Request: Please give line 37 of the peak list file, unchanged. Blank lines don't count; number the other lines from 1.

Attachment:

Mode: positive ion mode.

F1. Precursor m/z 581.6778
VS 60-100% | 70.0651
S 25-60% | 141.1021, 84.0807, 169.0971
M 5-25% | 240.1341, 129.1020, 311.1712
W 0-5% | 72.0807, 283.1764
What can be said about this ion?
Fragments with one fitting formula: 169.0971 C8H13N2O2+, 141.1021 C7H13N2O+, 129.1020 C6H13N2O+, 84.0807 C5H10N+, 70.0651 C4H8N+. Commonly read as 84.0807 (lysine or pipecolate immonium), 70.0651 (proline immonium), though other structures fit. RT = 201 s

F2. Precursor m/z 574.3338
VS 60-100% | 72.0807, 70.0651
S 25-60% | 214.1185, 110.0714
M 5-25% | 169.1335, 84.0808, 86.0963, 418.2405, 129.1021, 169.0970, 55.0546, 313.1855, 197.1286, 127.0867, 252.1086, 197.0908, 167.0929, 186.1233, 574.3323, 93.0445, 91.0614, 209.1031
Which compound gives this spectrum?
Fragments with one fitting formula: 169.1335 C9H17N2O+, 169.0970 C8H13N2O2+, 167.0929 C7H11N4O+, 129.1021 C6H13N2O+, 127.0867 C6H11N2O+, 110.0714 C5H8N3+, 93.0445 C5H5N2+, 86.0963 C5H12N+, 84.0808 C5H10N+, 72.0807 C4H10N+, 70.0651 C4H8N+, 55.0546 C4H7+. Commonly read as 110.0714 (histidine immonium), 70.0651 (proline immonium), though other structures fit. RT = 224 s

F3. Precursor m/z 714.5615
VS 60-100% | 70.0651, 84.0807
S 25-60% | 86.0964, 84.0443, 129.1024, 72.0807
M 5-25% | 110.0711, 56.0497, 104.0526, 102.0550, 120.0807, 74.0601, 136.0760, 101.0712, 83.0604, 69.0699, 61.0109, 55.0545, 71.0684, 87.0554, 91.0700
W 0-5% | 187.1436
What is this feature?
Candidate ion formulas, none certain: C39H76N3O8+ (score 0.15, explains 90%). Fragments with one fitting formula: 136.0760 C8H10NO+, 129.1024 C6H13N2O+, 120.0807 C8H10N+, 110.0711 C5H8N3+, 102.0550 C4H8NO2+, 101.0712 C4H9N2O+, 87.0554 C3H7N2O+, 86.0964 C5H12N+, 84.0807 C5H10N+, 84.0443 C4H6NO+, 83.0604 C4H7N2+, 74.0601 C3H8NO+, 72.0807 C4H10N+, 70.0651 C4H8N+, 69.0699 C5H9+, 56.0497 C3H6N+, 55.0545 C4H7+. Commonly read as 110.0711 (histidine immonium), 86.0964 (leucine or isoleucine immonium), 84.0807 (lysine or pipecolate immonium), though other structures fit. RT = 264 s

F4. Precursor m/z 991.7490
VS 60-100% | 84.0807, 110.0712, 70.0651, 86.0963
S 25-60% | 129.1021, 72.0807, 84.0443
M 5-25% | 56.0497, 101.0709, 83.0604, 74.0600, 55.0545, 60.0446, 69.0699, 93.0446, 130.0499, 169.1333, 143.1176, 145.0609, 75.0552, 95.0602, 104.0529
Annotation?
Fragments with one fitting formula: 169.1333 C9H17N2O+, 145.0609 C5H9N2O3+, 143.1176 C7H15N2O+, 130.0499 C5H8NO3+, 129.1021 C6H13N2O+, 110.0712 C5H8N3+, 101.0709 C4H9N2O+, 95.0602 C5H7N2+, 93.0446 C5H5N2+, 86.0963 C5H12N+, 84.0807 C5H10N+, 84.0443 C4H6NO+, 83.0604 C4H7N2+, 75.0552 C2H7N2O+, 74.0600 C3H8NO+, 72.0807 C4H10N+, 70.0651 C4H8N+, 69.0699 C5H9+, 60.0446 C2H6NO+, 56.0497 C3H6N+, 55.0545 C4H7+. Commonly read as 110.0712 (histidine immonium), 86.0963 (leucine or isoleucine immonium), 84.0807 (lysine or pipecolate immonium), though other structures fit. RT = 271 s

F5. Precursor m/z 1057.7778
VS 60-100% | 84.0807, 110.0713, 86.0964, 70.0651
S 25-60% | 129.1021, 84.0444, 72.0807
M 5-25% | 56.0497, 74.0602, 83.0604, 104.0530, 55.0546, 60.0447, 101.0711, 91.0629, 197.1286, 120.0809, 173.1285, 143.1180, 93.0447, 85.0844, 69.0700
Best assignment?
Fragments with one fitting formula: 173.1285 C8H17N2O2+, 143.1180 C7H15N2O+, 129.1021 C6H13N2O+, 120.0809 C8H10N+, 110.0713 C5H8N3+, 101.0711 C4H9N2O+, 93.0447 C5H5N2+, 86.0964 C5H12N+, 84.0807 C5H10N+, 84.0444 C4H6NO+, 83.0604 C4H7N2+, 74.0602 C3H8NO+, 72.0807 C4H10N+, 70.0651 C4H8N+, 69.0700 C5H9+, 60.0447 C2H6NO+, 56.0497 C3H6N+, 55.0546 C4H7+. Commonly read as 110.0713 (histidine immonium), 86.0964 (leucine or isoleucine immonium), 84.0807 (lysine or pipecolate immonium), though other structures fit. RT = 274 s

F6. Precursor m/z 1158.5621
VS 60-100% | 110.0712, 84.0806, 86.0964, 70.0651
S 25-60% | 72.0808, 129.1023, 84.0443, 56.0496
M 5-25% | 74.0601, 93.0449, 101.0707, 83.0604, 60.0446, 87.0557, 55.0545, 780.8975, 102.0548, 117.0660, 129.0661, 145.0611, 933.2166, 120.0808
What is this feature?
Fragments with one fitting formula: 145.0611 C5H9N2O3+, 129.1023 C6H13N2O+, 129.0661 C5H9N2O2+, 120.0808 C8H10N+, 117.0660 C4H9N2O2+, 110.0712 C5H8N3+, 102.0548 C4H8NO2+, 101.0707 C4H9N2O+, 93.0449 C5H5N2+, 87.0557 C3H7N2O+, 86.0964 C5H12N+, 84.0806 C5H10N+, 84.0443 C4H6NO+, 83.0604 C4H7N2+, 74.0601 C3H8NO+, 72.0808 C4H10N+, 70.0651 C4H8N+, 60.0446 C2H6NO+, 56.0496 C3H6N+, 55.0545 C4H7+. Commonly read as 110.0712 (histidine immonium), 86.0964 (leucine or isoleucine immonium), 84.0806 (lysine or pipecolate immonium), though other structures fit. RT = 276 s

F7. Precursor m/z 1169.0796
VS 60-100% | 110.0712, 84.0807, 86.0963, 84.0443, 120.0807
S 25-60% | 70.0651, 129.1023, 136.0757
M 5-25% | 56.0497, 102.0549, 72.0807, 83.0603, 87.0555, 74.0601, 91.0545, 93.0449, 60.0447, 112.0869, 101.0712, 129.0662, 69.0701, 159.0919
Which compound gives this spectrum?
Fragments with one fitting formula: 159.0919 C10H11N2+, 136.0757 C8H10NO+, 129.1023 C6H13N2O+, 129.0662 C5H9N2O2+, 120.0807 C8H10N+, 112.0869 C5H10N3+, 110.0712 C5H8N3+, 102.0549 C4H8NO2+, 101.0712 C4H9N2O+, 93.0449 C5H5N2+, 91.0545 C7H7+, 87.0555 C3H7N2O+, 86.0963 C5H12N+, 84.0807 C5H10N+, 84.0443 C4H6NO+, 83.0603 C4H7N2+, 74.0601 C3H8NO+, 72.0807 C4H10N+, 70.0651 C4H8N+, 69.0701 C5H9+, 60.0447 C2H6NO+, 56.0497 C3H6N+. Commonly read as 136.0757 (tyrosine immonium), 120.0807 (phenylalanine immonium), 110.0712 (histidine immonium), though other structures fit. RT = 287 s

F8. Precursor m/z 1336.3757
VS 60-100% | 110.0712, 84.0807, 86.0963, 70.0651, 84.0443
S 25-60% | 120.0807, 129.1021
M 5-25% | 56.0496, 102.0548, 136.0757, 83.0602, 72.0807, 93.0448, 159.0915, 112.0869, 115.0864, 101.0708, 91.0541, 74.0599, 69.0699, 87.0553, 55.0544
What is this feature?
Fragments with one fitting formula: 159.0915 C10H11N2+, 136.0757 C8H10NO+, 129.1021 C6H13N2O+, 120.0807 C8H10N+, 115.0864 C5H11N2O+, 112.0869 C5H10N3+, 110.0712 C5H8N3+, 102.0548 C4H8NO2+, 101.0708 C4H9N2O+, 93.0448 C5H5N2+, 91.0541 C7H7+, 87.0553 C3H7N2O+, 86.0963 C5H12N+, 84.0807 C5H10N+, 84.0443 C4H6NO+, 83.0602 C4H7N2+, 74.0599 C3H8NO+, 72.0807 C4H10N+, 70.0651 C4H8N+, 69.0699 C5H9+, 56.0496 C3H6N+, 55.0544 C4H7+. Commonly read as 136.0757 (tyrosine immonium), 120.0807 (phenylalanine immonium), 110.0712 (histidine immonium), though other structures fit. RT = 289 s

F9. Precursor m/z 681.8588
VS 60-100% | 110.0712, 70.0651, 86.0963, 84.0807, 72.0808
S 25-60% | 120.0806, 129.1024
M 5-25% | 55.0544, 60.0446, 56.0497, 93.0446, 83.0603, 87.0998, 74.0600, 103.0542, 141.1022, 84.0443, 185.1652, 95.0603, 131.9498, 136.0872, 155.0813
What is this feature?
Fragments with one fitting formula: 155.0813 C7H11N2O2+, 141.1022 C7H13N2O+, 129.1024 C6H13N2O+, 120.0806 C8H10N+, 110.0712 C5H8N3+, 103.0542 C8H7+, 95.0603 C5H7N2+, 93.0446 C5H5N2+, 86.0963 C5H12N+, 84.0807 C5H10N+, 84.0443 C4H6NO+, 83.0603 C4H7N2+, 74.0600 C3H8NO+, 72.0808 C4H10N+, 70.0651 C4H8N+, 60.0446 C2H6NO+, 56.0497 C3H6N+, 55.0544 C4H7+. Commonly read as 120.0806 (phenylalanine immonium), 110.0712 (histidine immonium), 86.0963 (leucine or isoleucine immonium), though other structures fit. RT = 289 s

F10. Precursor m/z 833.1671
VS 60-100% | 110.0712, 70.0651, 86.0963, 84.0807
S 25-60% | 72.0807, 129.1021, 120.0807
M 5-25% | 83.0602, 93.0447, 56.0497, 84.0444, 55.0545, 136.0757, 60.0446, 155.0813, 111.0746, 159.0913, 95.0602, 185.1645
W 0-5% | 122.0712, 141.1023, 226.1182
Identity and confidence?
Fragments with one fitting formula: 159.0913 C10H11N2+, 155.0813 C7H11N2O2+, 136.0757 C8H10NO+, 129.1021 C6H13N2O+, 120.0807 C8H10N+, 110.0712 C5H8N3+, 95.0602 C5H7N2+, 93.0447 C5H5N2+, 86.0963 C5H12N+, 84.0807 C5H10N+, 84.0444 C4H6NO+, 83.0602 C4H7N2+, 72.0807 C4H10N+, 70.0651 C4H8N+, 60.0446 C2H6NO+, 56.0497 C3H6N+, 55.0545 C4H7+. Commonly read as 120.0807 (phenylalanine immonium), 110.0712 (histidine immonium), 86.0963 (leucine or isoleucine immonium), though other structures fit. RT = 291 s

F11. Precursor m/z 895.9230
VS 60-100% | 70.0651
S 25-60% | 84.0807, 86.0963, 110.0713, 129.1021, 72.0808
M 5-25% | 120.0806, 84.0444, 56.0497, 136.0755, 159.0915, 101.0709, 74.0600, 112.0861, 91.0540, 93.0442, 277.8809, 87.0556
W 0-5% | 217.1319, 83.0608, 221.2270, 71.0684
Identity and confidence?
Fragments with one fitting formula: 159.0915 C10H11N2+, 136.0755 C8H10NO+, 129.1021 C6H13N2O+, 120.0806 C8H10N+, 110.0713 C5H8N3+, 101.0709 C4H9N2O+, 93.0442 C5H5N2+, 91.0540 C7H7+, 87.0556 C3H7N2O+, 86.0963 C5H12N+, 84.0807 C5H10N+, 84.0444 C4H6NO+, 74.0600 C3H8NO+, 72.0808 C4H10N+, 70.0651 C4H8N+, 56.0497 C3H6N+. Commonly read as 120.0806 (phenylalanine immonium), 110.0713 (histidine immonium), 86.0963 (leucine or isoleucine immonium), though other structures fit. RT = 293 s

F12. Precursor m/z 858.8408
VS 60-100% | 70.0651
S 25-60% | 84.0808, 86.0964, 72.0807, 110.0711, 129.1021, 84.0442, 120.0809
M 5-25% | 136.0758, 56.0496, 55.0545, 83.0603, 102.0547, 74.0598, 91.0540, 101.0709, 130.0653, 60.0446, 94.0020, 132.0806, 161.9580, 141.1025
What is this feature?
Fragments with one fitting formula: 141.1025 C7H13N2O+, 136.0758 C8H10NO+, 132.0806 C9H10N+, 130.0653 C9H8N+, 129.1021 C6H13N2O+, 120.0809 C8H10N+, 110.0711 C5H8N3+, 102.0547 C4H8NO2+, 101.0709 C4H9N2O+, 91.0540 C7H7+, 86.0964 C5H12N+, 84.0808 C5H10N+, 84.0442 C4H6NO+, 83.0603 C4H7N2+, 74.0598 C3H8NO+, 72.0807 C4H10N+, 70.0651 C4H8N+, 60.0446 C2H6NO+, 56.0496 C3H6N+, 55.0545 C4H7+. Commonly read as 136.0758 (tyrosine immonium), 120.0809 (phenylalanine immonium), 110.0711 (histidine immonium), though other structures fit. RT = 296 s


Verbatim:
M 5-25% | 74.0601, 93.0449, 101.0707, 83.0604, 60.0446, 87.0557, 55.0545, 780.8975, 102.0548, 117.0660, 129.0661, 145.0611, 933.2166, 120.0808